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Italy Becomes First Country to Add Climate Crisis to Its Core School Curriculum

Climate
Italy Becomes First Country to Add Climate Crisis to Its Core School Curriculum
"Fridays For Future" climate activists in Rome, Italy in front of the Pantheon on Sept. 6. Matteo Nardone / Pacific Press / LightRocket via Getty Images

Italy has stepped into the forefront of environmental education by adding the climate crisis and sustainable development as a mandatory part of the curriculum, the country's education minister announced Tuesday, as The New York Times reported.


Education Minister Lorenzo Fioramonti is the government's most vociferous advocate for green policies and encouraged students to skip school in September to participate in the global climate strike, according to Reuters.

His new initiative means all state-run schools will tie-in the UN's 2030 agenda for sustainable development into as many subjects as possible, with one hour each week dedicated to how humans have altered the planet and the causes and effects of global warming. Sustainability will also be incorporated in geography, mathematics and physics, Fioramonti announced, as The Guardian reported.

"The entire ministry is being changed to make sustainability and climate the center of the education model," said Fioramonti, to Reuters. "I want to make the Italian education system the first education system that puts the environment and society at the core of everything we learn in school."

The changes will go into effect at the beginning of the next school year, which will start in September 2020. A panel of experts will act as "peer reviewers" as ministry staff prepares the curriculum, which will be ready by January to train teachers, according to Fioramonti. The expert panel will include Jeffrey D. Sachs, director of the Harvard Institute for International Development, and Kate Raworth of Oxford University's Environmental Change Institute, according to The New York Times.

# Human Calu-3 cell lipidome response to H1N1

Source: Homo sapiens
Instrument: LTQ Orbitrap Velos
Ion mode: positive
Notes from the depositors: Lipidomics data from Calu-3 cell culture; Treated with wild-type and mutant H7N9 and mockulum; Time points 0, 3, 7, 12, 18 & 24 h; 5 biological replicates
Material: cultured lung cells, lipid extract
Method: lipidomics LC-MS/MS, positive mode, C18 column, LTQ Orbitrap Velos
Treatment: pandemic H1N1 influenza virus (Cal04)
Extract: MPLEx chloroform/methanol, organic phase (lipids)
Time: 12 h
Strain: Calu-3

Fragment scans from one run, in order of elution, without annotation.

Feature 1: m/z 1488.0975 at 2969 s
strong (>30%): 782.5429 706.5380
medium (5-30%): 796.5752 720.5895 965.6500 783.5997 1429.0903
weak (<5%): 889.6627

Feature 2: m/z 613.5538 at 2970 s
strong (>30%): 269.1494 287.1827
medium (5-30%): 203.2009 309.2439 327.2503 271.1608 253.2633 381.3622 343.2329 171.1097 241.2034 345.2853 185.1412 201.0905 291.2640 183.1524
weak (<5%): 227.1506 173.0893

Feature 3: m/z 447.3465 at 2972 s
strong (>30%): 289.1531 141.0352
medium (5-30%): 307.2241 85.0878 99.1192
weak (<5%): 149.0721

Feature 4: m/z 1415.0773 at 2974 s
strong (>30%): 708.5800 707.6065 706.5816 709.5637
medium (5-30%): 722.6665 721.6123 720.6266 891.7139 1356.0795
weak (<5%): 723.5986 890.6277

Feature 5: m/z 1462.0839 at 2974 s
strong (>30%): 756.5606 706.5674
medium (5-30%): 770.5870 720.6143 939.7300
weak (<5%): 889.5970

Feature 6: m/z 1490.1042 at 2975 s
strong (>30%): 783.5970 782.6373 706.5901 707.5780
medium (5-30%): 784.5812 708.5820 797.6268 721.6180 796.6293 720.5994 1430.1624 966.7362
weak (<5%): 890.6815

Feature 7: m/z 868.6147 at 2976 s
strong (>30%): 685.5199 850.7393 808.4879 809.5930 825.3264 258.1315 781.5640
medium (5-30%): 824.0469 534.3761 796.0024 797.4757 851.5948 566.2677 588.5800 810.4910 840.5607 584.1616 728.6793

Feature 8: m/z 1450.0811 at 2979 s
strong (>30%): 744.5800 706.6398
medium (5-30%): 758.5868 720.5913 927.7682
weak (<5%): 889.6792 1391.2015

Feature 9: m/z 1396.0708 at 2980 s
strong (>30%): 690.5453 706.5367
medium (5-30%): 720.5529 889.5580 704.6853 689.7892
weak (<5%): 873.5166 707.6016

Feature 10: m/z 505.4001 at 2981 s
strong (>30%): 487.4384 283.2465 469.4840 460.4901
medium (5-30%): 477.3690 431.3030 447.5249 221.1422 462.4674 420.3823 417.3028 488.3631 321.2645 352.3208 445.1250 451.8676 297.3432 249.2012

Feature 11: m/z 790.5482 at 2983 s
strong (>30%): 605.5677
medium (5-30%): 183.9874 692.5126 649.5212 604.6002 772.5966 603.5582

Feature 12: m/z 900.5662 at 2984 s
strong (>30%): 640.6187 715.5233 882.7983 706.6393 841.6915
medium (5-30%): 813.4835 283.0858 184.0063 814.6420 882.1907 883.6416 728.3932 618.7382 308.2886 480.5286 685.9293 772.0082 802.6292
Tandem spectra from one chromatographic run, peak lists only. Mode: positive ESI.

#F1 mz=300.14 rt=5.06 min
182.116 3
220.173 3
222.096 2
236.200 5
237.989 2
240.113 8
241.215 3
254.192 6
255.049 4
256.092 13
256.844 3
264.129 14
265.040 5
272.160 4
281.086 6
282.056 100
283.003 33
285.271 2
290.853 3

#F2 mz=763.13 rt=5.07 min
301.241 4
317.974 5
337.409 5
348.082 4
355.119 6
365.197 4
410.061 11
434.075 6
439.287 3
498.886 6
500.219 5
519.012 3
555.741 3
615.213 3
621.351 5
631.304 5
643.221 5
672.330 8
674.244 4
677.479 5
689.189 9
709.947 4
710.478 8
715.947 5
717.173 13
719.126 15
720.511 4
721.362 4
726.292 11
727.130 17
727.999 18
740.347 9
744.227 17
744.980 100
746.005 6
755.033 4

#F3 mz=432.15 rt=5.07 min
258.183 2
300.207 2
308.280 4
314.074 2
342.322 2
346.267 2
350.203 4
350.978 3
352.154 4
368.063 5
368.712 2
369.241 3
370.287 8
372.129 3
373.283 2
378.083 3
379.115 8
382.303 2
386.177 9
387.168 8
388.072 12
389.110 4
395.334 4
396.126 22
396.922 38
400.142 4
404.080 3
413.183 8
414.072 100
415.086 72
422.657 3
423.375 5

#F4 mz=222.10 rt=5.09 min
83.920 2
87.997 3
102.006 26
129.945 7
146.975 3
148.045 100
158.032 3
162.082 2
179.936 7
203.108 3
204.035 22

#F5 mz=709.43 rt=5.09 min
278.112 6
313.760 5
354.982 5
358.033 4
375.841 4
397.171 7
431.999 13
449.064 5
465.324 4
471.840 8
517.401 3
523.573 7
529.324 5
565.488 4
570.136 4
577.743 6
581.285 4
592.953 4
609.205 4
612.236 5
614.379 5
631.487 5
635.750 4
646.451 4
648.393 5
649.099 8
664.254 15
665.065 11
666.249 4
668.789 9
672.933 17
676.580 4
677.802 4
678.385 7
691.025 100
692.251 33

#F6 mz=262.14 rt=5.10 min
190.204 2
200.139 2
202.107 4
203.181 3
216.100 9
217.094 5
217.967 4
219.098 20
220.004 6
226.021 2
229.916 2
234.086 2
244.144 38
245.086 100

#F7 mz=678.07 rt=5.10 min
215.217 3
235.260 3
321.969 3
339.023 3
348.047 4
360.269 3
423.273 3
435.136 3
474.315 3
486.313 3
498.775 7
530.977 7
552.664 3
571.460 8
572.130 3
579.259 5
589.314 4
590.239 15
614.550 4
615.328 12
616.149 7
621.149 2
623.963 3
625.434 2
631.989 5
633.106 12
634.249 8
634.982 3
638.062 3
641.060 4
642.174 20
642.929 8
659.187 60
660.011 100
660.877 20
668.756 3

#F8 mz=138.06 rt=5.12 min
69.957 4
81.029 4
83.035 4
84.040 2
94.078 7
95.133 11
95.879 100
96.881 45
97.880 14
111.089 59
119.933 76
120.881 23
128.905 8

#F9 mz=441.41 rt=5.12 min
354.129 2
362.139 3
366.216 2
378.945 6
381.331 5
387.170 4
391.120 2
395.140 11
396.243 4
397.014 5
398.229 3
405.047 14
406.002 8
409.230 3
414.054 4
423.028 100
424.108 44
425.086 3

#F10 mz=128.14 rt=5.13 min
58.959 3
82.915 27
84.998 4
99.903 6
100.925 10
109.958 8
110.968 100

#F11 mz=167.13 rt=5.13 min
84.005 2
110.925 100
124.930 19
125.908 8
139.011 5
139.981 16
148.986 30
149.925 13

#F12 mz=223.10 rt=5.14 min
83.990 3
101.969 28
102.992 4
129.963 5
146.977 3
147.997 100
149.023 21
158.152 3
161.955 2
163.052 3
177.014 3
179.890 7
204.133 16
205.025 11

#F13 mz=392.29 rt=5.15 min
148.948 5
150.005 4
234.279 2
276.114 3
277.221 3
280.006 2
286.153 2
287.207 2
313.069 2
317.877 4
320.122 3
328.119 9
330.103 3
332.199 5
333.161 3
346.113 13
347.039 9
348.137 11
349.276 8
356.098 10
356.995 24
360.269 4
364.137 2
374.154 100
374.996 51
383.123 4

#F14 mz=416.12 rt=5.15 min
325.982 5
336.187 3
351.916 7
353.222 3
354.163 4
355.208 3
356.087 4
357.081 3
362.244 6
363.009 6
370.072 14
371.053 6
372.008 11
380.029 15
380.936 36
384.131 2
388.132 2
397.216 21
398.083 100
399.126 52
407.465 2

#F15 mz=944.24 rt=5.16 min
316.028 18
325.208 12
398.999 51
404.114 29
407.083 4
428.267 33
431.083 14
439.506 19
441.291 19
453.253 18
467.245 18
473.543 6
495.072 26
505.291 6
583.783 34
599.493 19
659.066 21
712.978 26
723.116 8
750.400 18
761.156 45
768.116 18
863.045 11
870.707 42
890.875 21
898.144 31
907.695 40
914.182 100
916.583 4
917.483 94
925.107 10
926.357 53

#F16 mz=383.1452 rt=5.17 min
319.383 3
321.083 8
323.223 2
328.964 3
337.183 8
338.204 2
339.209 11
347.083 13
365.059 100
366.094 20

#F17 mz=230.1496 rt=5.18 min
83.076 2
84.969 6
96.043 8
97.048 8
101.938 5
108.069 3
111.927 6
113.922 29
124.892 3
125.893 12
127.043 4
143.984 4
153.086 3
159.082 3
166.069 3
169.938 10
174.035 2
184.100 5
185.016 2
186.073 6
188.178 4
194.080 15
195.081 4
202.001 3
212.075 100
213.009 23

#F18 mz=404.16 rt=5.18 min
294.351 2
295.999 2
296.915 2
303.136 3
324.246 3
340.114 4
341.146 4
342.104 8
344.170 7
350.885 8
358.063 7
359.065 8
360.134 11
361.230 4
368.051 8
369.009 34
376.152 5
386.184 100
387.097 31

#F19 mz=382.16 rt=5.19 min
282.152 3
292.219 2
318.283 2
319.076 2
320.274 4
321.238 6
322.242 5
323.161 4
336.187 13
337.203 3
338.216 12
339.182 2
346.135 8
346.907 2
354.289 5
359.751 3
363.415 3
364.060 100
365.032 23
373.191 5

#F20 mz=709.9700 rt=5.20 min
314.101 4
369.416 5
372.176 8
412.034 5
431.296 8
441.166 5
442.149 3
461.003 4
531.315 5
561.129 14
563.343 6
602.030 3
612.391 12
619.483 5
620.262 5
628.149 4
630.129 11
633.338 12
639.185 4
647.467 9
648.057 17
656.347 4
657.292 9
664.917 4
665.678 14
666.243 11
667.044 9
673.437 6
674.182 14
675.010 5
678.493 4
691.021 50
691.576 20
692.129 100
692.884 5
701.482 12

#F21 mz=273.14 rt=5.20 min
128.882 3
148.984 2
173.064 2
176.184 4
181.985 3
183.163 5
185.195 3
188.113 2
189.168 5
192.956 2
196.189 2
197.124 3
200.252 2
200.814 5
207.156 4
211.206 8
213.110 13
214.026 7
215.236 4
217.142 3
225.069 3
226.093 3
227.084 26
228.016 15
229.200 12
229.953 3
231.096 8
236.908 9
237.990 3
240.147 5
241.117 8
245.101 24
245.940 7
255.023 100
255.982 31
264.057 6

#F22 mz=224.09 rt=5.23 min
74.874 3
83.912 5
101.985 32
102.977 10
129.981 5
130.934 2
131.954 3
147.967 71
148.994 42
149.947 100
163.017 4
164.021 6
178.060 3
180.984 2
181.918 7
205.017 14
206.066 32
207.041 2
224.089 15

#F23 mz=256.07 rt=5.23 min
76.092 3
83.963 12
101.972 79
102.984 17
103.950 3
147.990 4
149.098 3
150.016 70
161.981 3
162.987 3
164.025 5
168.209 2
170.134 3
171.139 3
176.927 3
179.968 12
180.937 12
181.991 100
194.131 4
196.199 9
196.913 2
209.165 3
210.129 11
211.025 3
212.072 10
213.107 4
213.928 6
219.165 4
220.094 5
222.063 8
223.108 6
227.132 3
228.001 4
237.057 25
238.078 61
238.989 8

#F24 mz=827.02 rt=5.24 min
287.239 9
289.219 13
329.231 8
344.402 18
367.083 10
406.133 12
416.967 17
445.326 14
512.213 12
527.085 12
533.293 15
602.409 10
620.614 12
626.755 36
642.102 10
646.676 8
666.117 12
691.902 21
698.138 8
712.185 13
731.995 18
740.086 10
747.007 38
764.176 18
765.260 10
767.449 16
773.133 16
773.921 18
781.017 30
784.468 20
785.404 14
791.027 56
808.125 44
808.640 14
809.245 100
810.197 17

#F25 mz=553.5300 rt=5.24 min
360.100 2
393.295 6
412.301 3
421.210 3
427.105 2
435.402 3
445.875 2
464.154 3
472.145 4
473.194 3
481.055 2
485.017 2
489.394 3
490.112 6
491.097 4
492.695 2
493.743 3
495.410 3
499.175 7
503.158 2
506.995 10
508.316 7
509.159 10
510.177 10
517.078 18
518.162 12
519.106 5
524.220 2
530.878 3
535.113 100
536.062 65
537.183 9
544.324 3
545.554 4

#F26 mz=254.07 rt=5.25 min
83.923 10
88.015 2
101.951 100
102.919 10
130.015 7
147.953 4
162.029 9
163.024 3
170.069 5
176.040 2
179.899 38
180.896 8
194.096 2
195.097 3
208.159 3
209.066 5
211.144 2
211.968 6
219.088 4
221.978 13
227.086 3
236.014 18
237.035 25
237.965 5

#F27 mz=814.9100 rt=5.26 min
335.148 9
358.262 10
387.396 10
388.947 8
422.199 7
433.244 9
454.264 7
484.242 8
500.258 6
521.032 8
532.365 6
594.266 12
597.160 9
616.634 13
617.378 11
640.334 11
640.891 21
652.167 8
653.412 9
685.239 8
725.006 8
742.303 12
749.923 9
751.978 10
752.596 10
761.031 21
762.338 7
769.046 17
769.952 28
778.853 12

Fioramonti foresees teaching primary school students, aged 6-11, about the environment through stories and fairy tales from various cultures around the world that recognize a connection with the natural world. Middle schoolers will start to learn more technical details, while high school students will learn about the UN's 2030 agenda for sustainable development, according to The New York Times.

While environmental advocates praised the initiative, it also drew some caveats, especially about passing the burden of the climate crisis to the next generation.

"Science tells us the next 10 years are crucial," said Edoardo Zanchini, vice president of Legambiente, Italy's leading environmental group to The New York Times. "We cannot wait for the next generation."

Fioramonti has made the climate crisis a top priority since entering the government. He has argued in books that gross domestic product is the wrong measure of a country's economic health. He proposed new taxes on items with large carbon footprints such as airline tickets, plastics and sugary foods. While he aimed to raise money for education, he faced a backlash since many Italians believe they are already overtaxed, as Reuters reported.

However, the plastic tax and a tax on sugary drinks were both included in the 2020 budget that the government presented to parliament this week.

"I was ridiculed by everyone and treated like a village idiot, and now a few months later the government is using two of those proposals and it seems to me more and more people are convinced it is the way to go," Fioramonti said to Reuters.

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